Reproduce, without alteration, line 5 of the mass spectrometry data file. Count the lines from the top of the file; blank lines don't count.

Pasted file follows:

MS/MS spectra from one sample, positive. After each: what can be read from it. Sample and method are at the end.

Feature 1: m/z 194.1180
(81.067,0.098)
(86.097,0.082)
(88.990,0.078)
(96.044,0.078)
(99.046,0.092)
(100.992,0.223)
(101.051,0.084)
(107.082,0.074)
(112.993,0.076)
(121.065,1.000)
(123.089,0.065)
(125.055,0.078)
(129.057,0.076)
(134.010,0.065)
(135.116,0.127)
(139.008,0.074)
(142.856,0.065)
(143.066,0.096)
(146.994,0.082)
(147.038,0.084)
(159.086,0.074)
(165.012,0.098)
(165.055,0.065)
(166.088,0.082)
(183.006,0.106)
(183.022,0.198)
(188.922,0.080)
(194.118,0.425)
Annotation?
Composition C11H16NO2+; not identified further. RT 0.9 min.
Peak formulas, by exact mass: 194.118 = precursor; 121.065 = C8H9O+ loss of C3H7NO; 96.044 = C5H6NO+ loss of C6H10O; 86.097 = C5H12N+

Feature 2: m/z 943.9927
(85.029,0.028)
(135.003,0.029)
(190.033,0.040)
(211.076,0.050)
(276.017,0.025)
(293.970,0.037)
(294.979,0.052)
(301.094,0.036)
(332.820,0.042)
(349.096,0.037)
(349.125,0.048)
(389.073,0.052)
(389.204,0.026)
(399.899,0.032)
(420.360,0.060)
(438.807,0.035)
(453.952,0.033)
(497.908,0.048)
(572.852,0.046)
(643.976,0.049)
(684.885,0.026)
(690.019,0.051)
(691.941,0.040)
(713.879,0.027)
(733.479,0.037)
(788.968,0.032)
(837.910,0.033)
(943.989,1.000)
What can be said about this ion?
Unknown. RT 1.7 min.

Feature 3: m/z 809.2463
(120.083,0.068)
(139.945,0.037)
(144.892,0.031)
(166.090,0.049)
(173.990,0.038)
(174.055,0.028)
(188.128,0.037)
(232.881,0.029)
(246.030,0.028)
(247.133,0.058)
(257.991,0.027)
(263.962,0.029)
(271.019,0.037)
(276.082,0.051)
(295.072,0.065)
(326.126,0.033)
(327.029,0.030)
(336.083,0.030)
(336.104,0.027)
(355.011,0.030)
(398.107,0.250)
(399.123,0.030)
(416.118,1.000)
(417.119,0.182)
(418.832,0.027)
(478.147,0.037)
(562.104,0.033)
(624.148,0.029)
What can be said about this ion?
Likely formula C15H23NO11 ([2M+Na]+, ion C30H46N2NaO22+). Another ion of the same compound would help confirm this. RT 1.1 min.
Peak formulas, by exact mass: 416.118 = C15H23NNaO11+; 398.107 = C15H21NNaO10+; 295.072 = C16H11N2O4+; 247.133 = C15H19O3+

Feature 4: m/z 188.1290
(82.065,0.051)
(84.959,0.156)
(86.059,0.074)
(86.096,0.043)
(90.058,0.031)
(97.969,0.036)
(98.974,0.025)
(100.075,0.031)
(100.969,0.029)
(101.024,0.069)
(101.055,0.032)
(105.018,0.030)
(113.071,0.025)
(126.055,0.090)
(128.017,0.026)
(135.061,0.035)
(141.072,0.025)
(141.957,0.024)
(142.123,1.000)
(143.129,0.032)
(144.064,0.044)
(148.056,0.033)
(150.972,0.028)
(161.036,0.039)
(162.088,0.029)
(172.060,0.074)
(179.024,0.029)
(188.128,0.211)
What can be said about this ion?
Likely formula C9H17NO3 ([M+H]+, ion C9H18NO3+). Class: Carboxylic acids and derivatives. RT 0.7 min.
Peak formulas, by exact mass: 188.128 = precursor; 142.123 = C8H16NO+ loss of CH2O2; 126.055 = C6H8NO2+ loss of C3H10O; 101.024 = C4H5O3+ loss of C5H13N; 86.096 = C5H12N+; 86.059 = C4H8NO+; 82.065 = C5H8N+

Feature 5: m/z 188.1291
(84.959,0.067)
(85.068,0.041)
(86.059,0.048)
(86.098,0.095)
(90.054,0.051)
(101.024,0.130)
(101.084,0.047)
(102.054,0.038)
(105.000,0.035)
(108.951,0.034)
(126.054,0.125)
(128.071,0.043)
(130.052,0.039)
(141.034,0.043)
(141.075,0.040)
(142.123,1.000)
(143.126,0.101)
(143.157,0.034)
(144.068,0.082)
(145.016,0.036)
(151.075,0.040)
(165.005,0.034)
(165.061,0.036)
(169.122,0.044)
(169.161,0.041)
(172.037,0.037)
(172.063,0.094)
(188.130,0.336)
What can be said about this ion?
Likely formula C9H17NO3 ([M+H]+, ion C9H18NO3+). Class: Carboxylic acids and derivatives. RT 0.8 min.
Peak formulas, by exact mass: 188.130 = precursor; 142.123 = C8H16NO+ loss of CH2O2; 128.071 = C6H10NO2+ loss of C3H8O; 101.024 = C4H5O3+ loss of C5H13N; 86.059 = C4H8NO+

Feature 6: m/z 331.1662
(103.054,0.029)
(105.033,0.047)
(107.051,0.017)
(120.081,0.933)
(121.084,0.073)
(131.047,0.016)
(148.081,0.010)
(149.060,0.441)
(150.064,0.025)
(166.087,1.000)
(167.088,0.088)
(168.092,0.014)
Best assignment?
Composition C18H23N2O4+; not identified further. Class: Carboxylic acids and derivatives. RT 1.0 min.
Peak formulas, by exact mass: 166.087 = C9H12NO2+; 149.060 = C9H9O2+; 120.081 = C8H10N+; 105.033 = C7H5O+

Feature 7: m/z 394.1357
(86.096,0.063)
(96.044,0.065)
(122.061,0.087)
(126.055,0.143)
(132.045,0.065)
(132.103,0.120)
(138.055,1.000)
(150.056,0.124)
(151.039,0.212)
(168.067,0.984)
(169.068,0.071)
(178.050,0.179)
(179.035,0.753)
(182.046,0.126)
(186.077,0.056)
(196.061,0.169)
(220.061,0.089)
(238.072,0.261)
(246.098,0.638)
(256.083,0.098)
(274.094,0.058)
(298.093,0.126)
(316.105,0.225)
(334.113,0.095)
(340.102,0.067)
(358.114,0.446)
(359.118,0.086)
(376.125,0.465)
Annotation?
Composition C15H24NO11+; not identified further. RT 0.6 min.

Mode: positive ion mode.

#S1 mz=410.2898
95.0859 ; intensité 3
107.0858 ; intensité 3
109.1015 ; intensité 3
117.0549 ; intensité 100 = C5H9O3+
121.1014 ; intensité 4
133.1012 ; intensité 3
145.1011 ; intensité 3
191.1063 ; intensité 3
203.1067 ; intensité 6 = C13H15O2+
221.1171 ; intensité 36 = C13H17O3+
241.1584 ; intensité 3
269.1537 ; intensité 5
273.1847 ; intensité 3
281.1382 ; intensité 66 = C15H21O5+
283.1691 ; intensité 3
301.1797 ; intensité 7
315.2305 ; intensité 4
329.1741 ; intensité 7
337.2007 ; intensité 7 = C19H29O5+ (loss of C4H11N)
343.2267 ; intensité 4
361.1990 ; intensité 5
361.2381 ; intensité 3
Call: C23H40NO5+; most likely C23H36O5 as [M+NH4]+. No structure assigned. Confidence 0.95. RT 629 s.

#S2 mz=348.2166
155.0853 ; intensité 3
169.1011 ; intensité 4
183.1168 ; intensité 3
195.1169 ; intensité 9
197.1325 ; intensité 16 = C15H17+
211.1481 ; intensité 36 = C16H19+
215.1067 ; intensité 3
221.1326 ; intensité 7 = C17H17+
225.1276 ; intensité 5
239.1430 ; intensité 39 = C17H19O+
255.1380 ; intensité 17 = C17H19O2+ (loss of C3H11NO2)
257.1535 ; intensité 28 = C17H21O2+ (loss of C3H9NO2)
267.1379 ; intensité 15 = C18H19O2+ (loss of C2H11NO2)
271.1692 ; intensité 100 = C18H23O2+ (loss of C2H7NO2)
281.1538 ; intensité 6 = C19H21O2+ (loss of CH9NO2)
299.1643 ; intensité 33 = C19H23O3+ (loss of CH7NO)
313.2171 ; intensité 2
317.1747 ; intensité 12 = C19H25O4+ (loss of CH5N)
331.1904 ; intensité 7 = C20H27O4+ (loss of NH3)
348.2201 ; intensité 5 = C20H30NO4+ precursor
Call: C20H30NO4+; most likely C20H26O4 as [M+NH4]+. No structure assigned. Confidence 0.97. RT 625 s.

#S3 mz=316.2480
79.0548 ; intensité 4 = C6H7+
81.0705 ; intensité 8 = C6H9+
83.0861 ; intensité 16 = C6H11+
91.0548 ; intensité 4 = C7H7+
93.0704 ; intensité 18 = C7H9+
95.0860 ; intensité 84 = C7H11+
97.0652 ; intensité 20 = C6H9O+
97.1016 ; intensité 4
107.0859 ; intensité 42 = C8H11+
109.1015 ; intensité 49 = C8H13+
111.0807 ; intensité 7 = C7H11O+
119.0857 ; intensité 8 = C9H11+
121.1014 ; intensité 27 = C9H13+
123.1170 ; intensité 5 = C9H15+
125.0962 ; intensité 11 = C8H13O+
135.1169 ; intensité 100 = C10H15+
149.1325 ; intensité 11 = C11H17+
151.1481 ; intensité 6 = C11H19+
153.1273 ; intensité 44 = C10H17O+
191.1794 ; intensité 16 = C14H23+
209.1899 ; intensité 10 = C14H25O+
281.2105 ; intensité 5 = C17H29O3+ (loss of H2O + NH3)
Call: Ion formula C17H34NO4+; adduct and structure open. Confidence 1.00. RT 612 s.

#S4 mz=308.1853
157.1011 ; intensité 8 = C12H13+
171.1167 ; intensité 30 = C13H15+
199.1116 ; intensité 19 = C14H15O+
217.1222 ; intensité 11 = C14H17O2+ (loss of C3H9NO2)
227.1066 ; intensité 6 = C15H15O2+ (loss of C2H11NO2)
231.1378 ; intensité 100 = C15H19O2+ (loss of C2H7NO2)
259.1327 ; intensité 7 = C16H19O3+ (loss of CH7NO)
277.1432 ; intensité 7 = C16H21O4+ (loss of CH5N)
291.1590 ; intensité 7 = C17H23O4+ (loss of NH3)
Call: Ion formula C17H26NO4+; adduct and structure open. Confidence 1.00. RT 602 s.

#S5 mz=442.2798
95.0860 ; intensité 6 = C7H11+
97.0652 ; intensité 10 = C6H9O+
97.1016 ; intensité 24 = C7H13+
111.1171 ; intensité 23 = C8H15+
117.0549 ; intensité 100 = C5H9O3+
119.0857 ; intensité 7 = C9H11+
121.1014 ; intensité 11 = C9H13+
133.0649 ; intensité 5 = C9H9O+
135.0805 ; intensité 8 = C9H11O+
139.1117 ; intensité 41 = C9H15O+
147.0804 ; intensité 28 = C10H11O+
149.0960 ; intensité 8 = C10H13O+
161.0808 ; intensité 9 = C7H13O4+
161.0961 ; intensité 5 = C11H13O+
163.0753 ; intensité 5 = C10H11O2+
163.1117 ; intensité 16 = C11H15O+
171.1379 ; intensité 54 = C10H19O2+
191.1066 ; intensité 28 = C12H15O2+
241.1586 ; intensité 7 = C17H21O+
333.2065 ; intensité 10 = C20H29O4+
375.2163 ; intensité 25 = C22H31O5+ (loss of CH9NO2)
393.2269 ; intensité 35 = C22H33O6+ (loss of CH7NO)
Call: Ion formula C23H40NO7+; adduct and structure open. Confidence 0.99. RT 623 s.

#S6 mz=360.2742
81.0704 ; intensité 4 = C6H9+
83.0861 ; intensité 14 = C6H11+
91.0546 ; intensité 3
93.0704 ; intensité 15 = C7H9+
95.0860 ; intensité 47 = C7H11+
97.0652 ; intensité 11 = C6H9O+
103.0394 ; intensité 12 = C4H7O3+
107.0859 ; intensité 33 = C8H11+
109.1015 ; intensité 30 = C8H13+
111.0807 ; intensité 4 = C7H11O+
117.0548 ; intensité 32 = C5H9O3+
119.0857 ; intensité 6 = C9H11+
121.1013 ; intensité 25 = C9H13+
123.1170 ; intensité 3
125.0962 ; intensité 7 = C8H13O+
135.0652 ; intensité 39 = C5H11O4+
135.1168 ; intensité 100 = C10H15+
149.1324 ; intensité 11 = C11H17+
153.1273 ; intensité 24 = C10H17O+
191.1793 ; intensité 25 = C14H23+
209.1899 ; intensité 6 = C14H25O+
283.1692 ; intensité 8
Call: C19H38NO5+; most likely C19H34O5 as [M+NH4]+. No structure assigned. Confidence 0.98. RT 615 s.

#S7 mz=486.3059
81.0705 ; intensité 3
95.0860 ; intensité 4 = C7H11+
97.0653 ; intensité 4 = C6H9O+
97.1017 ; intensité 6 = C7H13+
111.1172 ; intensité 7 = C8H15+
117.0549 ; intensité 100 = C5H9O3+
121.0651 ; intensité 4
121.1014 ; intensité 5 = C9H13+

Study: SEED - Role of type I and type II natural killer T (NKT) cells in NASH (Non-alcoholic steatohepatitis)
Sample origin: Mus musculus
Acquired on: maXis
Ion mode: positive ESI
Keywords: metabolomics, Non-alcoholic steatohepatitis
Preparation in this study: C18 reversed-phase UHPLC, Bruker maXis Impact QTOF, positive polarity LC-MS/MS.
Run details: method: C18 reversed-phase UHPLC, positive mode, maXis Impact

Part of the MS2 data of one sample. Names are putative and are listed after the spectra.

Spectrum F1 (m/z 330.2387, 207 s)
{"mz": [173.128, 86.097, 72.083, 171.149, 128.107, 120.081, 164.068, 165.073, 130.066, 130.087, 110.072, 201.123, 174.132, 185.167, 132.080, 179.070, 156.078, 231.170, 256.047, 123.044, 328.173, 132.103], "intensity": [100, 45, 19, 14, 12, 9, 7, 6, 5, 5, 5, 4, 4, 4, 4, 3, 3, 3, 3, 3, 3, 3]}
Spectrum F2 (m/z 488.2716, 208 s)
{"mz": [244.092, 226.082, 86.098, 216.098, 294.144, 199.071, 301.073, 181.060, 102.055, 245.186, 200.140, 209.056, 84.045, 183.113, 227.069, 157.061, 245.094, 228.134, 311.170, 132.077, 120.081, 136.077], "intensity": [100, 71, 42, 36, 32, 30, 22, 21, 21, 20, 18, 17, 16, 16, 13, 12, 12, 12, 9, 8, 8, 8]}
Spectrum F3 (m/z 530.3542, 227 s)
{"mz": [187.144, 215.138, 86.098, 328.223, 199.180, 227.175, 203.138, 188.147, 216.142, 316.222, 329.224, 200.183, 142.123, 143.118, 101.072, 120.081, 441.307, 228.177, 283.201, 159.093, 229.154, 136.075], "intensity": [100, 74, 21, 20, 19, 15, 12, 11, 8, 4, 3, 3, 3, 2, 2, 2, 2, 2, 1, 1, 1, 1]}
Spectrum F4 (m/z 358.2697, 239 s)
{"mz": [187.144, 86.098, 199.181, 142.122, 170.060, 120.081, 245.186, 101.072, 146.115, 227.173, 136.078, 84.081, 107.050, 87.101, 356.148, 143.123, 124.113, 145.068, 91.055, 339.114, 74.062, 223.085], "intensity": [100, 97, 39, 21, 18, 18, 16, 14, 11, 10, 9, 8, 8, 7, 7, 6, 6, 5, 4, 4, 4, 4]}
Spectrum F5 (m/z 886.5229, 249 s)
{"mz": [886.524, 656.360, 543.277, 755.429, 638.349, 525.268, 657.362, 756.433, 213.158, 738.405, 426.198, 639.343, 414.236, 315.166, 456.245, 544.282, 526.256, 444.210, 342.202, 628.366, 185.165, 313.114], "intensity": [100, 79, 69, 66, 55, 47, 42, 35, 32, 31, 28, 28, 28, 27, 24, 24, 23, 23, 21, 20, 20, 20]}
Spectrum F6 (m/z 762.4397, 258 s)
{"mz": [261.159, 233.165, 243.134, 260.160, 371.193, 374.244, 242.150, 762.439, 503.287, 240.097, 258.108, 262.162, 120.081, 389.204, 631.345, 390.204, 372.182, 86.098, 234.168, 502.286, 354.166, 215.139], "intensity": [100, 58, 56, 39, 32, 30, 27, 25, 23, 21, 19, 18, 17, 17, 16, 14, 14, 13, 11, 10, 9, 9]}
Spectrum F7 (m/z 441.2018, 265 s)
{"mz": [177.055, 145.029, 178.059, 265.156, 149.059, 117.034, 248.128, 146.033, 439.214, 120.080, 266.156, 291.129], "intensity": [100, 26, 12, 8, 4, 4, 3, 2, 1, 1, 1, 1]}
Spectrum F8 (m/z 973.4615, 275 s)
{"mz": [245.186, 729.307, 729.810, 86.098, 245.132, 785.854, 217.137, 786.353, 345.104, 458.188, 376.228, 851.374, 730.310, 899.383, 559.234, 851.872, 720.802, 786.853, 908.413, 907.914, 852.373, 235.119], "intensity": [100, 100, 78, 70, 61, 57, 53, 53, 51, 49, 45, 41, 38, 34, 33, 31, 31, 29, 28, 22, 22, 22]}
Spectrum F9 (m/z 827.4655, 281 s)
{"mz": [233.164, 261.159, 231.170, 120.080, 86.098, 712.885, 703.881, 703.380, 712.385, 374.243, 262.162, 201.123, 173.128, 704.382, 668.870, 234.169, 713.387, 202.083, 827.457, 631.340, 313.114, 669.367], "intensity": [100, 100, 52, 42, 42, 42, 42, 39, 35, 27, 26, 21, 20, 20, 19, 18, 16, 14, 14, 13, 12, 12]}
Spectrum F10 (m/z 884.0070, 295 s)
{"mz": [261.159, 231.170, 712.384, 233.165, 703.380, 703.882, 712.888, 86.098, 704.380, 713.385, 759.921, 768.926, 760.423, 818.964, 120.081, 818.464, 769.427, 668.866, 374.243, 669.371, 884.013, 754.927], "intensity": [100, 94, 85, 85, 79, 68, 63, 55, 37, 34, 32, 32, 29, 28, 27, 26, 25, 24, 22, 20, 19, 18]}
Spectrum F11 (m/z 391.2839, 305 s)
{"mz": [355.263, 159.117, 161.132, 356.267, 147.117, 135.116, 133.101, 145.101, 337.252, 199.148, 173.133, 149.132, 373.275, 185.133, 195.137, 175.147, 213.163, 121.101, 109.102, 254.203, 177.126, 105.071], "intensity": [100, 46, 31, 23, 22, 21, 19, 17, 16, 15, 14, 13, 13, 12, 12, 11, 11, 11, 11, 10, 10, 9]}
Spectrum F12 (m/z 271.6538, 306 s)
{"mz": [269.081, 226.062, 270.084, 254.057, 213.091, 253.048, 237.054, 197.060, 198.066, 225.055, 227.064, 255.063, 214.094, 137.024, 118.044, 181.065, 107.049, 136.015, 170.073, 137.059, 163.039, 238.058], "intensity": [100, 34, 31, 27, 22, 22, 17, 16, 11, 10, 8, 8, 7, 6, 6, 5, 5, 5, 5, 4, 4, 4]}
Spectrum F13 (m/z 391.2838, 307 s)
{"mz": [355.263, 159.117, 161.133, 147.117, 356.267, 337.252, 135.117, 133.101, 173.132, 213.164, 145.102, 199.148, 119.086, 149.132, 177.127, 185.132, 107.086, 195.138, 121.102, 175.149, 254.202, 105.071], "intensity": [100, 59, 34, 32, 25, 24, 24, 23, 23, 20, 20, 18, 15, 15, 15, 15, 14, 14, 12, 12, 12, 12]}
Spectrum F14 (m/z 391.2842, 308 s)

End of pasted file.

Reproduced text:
(88.990,0.078)